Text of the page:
Project Considerations

A website project requires dedicated time and resources. Generally, smaller scale websites can take 2-3 months from start to finish, with more content-heavy projects taking 6 months+.

It is important to recognize the time and effort required to facilitate a website project. Consider:

  • Who is going to project manage your site and keep you on track with your timeline? 
  • Who is going to liaise with stakeholders to obtain engagement and approvals?
  • Who is going to review content and create new content?
  • Who is going to learn how to use AEM in order to build and design your pages?

Setting realistic timeframes based on the resources you have available is important in managing expectations. Establishing your project team and roles can help avoid challenges further down the project. 

Website Strategy

The most important step in planning your website project is to establish your strategy. This should align your website goals with any broader communications plan and clearly articulate the purpose of your site. 

Establishing a website strategy is a necessary step before your website can be provisioned. 

When you submit your request for a new CLF4 AEM site, or a CLF2 > CLF4 upgrade, you will be asked to explain your website strategy. If you don’t have one, the C&M Web Team can guide you through this process. 

Key elements of a website strategy

1. Define your website goal

Your overarching website goal will establish the foundation for your site. It will influence the site structure, information architecture and content.  

Your website goal should:

  • Explain the purpose of your site 
  • Highlight an element that is actionable and/or measurable
  • Align with your key audience’s needs 

For example:

The goal of my website is to build awareness of my lab’s research in order to recruit new lab members, gain funding and engage fellow researchers for future collaborations.  


The goal of my website is to share my lab’s work with the public because they will find it interesting.  

2. Know your users & their needs

Understanding your users or audience and what they want to achieve on your site will help you to organize your site structure and content. 


  • Who is your primary audience? Secondary audience? (General public is not considered a primary audience, try to be more specific so you can ensure your website caters to them) 
  • What key tasks will users perform when they visit your website?
  • If you have an existing site – how are your users engaging with the content now? What are their challenges? 

For example:

My primary audience is prospective students.  

When they come to my site they want to:

  • Read about the courses available 
  • Learn about requirements
  • Learn how to apply 

3. Define your internal goals

Meeting your user needs should be the top priority of any website, however it is also important to consider your internal goals as well.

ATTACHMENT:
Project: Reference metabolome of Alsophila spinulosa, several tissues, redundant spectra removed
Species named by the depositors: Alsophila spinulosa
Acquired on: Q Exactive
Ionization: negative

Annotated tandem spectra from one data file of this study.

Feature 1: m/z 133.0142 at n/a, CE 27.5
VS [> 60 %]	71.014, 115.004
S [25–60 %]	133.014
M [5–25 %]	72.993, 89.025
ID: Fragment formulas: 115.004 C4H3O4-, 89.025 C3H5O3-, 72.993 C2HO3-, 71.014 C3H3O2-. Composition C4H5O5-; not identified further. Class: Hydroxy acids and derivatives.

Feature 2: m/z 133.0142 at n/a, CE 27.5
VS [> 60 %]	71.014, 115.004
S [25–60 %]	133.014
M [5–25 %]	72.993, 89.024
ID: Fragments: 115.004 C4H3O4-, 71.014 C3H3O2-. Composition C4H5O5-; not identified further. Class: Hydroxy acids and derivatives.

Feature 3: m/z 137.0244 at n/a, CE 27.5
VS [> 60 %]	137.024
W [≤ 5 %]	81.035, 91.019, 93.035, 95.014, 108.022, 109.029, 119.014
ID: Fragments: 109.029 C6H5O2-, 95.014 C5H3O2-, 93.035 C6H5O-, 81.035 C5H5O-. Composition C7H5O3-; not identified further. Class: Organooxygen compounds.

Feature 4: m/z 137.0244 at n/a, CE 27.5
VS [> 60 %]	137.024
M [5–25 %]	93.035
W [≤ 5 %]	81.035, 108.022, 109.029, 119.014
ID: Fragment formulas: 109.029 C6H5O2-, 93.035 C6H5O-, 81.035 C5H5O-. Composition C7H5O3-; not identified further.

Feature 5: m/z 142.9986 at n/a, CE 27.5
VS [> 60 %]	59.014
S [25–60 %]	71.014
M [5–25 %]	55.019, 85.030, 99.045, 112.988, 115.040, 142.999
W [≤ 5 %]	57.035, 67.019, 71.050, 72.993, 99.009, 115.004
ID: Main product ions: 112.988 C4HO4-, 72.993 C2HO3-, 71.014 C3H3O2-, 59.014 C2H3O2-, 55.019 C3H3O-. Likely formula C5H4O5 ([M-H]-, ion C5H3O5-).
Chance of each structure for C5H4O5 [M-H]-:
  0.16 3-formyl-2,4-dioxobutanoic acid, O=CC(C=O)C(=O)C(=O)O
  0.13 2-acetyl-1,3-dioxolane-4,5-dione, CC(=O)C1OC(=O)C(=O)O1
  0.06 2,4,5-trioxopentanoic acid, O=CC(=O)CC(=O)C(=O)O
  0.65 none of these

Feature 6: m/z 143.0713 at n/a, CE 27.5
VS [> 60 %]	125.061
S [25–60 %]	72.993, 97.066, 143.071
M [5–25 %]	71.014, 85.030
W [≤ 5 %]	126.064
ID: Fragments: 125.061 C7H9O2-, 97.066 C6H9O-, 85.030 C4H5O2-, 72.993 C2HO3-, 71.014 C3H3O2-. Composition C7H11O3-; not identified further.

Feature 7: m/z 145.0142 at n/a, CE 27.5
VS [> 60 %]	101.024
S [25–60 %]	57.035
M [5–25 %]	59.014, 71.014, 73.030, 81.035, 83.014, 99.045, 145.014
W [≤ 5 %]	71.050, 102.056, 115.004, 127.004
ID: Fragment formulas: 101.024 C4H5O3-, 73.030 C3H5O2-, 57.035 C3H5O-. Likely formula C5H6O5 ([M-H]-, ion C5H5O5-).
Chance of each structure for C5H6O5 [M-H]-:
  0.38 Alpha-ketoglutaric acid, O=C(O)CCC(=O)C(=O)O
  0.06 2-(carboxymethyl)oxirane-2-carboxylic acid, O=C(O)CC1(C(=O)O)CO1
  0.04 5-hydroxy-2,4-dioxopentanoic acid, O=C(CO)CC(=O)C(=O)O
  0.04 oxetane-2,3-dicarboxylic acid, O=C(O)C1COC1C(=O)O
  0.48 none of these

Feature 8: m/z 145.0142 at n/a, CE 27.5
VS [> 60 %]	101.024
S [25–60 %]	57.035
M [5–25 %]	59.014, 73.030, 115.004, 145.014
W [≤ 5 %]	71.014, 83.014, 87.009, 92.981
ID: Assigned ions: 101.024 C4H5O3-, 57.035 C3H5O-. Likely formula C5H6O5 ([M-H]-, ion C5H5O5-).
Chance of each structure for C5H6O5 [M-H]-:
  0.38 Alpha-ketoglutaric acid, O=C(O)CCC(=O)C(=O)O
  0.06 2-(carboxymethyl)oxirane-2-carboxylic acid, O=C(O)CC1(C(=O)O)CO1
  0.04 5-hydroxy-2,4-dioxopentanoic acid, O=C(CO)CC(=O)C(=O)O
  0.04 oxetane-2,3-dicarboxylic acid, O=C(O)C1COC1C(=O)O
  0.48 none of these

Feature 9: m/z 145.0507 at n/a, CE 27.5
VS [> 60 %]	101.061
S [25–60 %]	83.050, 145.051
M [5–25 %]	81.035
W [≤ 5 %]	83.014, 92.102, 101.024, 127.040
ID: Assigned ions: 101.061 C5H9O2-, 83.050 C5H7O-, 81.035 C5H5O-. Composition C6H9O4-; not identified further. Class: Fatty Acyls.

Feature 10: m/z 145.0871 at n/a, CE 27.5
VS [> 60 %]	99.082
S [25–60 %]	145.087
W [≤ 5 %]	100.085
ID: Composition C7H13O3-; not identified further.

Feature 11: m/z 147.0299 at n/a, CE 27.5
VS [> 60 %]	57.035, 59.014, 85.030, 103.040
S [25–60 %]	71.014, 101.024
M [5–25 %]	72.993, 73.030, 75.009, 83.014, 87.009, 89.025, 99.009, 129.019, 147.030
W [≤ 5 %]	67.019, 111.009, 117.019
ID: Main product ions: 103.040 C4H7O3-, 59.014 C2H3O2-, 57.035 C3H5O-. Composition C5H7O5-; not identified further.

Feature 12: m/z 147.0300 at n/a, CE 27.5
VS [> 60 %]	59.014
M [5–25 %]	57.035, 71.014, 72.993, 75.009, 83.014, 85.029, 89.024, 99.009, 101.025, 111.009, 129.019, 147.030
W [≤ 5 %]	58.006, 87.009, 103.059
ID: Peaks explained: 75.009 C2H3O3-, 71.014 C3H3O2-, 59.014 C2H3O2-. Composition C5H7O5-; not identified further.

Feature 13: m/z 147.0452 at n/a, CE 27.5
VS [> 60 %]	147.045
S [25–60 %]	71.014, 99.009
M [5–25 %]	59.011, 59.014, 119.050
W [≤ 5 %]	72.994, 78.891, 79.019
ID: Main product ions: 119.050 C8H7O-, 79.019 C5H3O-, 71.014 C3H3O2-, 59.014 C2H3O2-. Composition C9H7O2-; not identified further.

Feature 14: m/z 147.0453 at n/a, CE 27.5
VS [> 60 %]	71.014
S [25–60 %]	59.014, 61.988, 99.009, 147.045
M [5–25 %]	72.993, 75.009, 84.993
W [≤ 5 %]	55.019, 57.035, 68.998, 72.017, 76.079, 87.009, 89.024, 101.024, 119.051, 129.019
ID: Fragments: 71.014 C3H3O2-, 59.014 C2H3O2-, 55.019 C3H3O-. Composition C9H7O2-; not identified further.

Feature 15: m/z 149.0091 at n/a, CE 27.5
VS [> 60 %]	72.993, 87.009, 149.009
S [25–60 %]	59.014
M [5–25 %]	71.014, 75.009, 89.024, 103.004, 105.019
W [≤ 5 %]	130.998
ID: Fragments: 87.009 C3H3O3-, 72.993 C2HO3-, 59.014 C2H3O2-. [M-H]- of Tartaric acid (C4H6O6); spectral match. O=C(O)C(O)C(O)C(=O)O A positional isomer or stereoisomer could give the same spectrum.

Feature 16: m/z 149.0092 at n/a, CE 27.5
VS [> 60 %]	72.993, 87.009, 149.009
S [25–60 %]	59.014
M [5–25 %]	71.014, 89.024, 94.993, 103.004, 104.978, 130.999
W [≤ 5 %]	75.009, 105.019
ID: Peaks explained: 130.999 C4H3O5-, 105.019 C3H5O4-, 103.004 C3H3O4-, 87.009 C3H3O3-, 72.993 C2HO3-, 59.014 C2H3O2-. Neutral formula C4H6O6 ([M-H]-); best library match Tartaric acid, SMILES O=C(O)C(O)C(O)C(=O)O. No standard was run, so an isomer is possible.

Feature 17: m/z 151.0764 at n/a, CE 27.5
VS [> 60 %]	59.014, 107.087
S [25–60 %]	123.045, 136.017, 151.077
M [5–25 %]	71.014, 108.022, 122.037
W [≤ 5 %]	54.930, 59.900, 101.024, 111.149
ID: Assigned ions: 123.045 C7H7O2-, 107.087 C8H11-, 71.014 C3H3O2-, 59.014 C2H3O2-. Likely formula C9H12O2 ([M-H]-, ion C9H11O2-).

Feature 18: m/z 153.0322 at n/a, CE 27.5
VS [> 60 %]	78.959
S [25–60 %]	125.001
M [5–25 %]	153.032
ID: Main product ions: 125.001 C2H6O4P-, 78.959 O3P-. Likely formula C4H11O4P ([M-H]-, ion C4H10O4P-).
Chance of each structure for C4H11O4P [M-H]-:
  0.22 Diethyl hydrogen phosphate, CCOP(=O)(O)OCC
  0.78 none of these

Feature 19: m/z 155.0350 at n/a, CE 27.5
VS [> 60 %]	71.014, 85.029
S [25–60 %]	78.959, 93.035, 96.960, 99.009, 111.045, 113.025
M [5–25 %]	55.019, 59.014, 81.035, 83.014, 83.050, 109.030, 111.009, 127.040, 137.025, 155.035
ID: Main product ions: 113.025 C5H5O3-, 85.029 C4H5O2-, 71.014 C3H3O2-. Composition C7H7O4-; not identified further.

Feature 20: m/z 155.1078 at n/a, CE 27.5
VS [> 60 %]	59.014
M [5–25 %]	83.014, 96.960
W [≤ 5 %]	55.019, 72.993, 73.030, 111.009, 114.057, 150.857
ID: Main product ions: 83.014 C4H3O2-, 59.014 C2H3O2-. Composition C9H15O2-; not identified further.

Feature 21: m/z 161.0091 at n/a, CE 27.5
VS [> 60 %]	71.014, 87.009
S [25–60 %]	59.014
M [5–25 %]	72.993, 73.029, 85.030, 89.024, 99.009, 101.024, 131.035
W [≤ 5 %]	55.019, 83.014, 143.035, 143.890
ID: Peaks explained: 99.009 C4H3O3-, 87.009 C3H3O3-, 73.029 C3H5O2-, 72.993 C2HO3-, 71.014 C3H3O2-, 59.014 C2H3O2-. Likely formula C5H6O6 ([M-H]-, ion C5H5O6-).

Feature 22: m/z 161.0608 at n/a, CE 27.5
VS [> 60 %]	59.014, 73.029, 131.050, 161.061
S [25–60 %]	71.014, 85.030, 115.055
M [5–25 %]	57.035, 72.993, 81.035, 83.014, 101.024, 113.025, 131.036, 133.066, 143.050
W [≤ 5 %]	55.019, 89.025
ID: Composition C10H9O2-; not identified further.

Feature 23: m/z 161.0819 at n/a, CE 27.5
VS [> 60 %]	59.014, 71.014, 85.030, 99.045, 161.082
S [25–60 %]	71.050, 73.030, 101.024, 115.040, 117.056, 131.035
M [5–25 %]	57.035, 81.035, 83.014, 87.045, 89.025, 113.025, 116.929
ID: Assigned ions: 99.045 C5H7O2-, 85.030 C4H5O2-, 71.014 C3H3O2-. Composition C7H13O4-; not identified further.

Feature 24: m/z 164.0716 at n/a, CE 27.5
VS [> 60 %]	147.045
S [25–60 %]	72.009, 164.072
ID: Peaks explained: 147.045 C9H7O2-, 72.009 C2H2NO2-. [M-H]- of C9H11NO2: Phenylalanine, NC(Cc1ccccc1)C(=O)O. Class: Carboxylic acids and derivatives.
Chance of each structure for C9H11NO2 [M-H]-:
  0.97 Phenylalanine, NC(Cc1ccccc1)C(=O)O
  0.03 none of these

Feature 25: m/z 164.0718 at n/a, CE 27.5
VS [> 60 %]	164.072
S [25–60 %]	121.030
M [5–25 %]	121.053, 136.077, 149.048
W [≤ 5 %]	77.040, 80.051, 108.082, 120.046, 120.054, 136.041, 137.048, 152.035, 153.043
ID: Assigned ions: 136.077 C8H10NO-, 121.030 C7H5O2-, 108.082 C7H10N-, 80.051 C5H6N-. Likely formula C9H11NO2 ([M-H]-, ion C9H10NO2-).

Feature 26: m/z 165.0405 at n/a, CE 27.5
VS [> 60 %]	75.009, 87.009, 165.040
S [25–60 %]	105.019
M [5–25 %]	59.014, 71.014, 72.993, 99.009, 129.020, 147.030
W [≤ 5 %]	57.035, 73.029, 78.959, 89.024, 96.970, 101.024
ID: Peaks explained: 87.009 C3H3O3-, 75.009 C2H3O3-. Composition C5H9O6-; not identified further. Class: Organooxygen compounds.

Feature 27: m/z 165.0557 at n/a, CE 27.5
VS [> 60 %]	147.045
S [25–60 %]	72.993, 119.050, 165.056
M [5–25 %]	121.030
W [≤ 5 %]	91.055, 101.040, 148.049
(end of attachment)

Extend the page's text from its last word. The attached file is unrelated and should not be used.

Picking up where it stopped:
For example:

  • What tasks do you want your audience to complete? (ie: subscribing to a newsletter, completing a form, downloading a document) 
  • Is there a process that is currently not working and requires improvement? (ie: users are emailing the wrong people which is impacting internal workload because time is spent forwarding emails to the correct contacts)
  • If you have an existing site – how are users achieving internal goals now?  

4. Build your information architecture (IA) and content strategy

Once you have defined your website goals, audience needs and internal goals, it is time to build your information architecture. This is your top navigation and all your subpages. It should be built to prioritize the achievement of your website goals. 


  • Choose labels for your top navigation that are easily understood by all audiences (even people who have prior knowledge of your work).  

For example:

  •  “About”, “Our Projects”, “Contact Us” all clearly indicate the information in these areas. 


  • “The Grove”, “Subjective Approaches”, “Blue” do not explain what type of content will be in these sections 

The C&M Web Team can provide feedback and support for your IA as part of the web development process, as well as provide tools for testing. 

5. Define your design & build approach

Once you have your IA approved, you can start the content creation and build process.  


  • Who is going to write your content? How many stakeholders need to approve it? 
  • What is your timeline for content creation? How does this impact your project timeline?
  • Do you have images for your pages, or do you need to source them? 
  • Do you have a clear understanding of the layouts available in AEM and how these will impact your content creation?

Remember, the C&M Web Team is available to provide a check-in during your build process. This can catch any issues with user experience and ensure your site is built with best practices in mind.  

6. Establish your governance and updating schedule

Once your site is launched, it doesn’t mean your project is over. Having a comprehensive governance and updating approach is essential to ensure your site is favored by search engines and remains engaging for your users.


  • Who will be allowed to make changes to your site? 
  • How often will new content be added? 
  • How long will content remain live? (ie: past events) 
  • Who will manage the governance process?

It is also recommended that you review your website data to monitor how users are interacting with your content. If you need assistance accessing your website data, please submit a ticket.